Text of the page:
On May 20, Sri Lanka reported its highest daily tally of COVID-19 infections and fatalities this year, 15 and 3 respectively. Though these under-reported official figures appear to be smaller than previous spikes, they foreshadow a new wave of the deadly virus. The government long ago abandoned all basic coronavirus safety measures, including face mask mandates, falsely claiming that COVID-19 was just like a normal dose of the flu.
The latest figures bring the total number of COVID-related deaths in Sri Lanka to 16,864, and the total number of officially recognised infections to 627,357, since the deadly disease hit the island in 2020.
According to Worldometer figures, Sri Lanka, from May 1 to 22, officially reported 23 COVID-related deaths, or an average of one person every day, with 195 cases or a daily average of nine cases. Given the fact that the country only carries out a very limited number of COVID-19 tests, the actual figures must be much higher.
Currently, there are no official daily COVID-19 updates in Sri Lanka. In fact, the “COVID-19 Situation Report” from the Health Ministry has not been updated since December 13, 2022.
The most recent Our World in Data figures on COVID testing in Sri Lanka was almost one year ago, on June 14, 2022. It shows a daily COVID testing rate of only 0.06—i.e., the number per thousand being tested per day. The country has never exceeded 1.18, on May 21, 2021, during the last peak of the pandemic.
Government health authorities are attempting to downplay the COVID situation on the island but the World Health Organization (WHO) places Sri Lanka at 80th, or in other words, in the top third of reported cases in its list of 231 countries affected since the pandemic started.
The Daily Mirror recently quoted a senior health official who said authorities were “monitoring the situation, as there’s always possibilities of a spike in fresh cases.” Attempting to minimise the situation, the official claimed: “Nonetheless, there is little change because a massive wave of people is immunised against the coronavirus through a successful vaccination drive.”
The unnamed official, however, failed to mention that there is now clear evidence that the vaccines, including Moderna and Pfizer, offer immunity against COVID-19 for only six months. Mass vaccinations stopped last October, almost seven months ago. Although almost 15 million, or 67.6 percent of the population, were said to be fully vaccinated on October 23, 2022, the entire population is now susceptible to the highly immune-evasive and infectious Arcturus subvariant of Omicron XBB.1.16 now spreading across the globe.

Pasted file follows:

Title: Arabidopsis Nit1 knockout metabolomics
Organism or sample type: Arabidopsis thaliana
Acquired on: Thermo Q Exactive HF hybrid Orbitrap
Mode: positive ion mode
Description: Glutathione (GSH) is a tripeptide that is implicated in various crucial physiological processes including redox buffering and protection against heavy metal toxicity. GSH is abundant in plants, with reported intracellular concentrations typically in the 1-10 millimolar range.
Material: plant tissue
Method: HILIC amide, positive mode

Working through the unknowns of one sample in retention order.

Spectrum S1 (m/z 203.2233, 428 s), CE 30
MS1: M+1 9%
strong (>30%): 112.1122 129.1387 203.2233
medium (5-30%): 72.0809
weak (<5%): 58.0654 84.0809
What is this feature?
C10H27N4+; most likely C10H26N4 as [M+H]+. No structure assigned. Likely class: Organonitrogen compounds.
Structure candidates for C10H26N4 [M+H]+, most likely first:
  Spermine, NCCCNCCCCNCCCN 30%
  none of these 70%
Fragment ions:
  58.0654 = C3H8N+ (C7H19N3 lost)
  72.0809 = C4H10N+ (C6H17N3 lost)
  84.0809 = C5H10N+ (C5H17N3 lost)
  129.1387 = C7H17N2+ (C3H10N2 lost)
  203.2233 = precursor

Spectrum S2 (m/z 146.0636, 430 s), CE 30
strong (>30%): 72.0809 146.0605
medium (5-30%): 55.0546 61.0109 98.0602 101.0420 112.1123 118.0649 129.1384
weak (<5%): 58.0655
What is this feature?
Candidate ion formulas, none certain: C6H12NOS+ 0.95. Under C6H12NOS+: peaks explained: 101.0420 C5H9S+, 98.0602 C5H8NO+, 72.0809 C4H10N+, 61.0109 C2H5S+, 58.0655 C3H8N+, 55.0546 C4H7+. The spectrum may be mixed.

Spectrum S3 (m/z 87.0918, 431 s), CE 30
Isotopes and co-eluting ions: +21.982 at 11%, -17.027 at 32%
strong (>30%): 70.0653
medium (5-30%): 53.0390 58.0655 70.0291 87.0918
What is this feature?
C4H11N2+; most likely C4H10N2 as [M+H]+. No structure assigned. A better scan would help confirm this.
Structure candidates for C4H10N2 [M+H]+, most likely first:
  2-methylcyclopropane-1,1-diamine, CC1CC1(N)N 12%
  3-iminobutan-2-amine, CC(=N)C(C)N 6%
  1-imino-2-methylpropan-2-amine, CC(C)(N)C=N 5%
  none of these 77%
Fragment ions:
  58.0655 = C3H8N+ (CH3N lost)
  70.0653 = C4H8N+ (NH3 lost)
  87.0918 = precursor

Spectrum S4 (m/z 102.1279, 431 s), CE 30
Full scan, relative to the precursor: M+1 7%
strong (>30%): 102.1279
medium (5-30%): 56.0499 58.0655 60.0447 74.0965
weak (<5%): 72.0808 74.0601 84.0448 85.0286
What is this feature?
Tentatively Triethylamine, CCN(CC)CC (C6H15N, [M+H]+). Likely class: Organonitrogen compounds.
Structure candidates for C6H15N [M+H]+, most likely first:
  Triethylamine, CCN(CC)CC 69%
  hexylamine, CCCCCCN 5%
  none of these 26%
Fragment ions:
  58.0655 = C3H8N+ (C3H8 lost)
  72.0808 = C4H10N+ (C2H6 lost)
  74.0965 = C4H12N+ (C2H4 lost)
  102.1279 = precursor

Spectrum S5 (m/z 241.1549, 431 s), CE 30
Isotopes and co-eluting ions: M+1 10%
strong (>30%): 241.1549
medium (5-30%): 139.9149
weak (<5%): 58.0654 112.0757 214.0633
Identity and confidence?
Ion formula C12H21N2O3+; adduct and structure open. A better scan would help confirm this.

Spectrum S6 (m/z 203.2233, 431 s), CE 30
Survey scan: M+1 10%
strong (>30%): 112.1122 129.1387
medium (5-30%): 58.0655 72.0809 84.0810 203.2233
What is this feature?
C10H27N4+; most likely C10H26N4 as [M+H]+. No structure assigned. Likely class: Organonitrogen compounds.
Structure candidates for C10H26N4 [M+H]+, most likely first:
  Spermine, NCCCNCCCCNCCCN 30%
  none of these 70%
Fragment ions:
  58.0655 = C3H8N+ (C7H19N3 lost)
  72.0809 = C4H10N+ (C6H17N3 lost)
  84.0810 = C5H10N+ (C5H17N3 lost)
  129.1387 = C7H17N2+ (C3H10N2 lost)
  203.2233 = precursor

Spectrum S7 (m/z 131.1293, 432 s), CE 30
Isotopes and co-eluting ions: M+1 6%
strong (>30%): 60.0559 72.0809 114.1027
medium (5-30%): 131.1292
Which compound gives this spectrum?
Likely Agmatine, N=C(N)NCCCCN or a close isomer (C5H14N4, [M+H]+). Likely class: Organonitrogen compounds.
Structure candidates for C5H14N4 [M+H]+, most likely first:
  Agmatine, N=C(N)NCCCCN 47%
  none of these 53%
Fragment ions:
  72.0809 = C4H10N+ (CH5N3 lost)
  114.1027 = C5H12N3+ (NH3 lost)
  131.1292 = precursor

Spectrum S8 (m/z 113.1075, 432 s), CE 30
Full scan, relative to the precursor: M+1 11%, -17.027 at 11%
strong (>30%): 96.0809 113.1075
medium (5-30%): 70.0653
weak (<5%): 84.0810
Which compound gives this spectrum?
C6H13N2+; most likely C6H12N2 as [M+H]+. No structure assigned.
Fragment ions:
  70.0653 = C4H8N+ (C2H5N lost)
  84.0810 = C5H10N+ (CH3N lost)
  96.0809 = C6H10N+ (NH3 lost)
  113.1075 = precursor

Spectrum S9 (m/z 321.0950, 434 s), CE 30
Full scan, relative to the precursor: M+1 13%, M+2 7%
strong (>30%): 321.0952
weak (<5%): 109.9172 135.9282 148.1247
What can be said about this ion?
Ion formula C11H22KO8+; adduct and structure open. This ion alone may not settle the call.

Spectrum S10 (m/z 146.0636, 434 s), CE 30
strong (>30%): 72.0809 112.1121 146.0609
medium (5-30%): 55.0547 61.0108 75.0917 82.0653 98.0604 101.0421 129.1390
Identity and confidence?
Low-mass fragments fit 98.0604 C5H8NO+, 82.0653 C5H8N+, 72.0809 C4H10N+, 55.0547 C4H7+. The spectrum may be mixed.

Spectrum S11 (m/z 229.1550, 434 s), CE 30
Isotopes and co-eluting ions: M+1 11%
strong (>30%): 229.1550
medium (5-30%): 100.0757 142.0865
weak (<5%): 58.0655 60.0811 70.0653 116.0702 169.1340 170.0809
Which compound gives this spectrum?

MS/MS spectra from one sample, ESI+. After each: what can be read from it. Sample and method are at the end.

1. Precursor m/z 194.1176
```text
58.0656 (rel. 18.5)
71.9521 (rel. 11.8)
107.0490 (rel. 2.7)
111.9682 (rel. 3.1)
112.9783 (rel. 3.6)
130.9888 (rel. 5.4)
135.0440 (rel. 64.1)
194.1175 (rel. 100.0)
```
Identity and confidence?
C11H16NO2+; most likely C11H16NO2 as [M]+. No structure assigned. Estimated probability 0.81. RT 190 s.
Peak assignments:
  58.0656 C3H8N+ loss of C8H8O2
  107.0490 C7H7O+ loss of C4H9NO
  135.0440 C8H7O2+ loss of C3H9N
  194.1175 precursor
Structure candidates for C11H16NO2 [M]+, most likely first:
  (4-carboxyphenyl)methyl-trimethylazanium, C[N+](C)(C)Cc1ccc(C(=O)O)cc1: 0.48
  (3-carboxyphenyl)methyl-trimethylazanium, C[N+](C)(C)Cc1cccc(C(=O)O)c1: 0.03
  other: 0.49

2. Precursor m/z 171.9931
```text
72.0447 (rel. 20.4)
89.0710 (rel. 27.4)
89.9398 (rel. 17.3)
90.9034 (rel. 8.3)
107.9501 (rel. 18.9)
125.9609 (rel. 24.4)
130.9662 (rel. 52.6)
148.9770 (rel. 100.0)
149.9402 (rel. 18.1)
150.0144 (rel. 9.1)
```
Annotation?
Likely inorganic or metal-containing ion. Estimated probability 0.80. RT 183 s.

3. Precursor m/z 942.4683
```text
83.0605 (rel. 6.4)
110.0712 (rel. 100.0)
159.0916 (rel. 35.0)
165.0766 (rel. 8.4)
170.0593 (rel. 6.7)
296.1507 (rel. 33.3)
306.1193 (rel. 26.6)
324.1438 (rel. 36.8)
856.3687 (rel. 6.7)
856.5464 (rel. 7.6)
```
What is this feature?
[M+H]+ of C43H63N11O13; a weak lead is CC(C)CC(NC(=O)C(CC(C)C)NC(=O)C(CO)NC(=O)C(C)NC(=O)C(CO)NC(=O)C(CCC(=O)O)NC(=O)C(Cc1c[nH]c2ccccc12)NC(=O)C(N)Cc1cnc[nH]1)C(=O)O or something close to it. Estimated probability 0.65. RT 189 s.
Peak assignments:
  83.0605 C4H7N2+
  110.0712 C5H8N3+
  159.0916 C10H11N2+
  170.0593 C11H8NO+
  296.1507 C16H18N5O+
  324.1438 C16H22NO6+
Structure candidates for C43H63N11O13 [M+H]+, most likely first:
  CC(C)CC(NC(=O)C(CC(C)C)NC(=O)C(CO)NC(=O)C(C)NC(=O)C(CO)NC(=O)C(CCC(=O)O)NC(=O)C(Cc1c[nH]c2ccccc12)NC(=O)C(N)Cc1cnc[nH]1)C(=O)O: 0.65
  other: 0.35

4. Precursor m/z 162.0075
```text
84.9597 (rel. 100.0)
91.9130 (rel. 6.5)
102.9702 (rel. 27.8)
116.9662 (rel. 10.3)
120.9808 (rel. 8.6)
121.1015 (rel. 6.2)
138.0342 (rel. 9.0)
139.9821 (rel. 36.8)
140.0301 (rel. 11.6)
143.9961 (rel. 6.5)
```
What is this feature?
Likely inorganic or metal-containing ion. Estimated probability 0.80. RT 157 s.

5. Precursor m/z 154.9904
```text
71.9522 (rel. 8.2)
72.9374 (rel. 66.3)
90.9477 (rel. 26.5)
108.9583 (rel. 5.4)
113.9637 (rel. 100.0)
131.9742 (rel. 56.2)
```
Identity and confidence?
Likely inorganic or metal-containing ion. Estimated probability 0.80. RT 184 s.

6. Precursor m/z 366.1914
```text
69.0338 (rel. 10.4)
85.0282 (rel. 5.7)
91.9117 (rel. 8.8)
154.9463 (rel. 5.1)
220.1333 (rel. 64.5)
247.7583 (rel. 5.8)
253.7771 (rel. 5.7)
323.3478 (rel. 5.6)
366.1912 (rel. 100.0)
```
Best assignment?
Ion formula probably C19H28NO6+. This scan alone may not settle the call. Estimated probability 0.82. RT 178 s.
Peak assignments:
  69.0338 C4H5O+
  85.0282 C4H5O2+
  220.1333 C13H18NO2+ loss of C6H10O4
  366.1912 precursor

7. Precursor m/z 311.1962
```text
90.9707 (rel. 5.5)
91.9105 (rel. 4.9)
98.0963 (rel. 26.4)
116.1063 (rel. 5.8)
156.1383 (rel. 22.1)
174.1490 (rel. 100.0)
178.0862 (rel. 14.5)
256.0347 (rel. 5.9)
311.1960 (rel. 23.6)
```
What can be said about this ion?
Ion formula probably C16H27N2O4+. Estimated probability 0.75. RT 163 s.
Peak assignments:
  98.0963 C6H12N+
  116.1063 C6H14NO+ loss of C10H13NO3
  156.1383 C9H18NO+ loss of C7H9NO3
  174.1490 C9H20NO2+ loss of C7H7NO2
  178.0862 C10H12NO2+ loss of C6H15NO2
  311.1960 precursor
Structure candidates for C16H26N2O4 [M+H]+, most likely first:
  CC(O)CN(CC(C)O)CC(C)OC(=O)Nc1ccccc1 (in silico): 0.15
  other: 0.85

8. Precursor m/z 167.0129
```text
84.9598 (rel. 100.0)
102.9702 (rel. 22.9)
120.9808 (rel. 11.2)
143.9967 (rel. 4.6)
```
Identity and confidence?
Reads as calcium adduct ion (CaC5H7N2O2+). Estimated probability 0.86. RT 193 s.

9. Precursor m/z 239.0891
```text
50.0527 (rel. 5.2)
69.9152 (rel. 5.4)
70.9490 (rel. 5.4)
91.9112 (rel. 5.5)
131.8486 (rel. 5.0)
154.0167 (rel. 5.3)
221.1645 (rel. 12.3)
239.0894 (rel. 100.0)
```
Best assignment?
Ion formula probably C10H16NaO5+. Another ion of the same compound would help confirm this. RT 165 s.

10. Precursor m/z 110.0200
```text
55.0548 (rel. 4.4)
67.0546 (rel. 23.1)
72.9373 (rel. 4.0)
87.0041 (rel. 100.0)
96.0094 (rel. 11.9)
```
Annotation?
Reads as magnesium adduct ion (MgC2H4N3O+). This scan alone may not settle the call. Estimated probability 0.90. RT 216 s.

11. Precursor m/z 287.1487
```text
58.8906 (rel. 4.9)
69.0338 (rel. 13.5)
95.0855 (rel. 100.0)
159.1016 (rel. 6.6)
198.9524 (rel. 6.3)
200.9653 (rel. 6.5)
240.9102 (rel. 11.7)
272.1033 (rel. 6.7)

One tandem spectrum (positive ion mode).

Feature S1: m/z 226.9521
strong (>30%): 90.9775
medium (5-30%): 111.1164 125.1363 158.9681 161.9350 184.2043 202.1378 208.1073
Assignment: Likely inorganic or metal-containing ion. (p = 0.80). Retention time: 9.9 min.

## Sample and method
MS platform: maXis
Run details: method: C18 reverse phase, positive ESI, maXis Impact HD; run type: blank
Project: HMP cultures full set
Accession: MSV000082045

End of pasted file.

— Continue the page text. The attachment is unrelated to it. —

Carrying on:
Colombo continues to cover up the growing danger, while maintaining its criminal “let it rip” policies that place profits before human lives. Health authorities recently responded to a new surge in cases in northern Jaffna district by blocking the imposition of basic COVID-19 safety measures.
Apart from a short lockdown—from March to April 2020—when infections first hit the island, successive governments have abandoned even rudimentary COVID safety measures, with most people, including doctors and nurses in hospitals and other health settings, no longer wearing masks.
The ending of the COVID-19 Public Health Emergency of International Concern (PHEIC), first declared by the WHO in January 2020, has also opened the way for capitalist governments everywhere, including in Sri Lanka, to abandon all previous limited COVID preventive measures.
WHO’s announcement came despite 12,000 global excess deaths attributable to the pandemic per day, according to Our World in Data. This figure has spiked considerably since March with the Arcturus subvariant becoming dominant in India.
Hundreds, and in many instances, thousands of people in Sri Lanka, including school children, do not wear masks at religious gatherings, in hospitals and on crowded buses and trains, guaranteeing the rapid spread of the deadly disease.
Warnings by epidemiologists and serious medical scientists about the danger of even more virulent new variants of COVID-19 are being ignored by the Wickremesinghe government.
At the same time, successive governments, in line with the demands of the International Monetary Fund and international finance capital, have unleashed a budget-cutting onslaught against the public health sector, pushing it to the brink of collapse. Desperate shortages of essential medical equipment and life-saving pharmaceuticals are being reported from all over the island.
Like all other capitalist governments, the Wickremesinghe government—a regime of austerity, violence and anti-democratic repression—and the trade unions, which block a unified independent struggle of workers to fight these social attacks, are utterly indifferent to the plight of millions of its citizens.
Unwilling to provide even the most rudimentary health measures, other diseases, previously held at bay, are reemerging. The latest of these include a dangerous outbreak of dengue fever which has infected over 33,000 people so far this year. Malaria has also returned with the first malaria death in 14 years reported last month.
This worsening social catastrophe is yet another example of the historic crisis of the capitalist system. It must be replaced with a rational social system—socialism—which places human life, and the basic needs of the working class and the rural masses, above private profit. The struggle for this perspective can only be carried forward by an international movement of working class.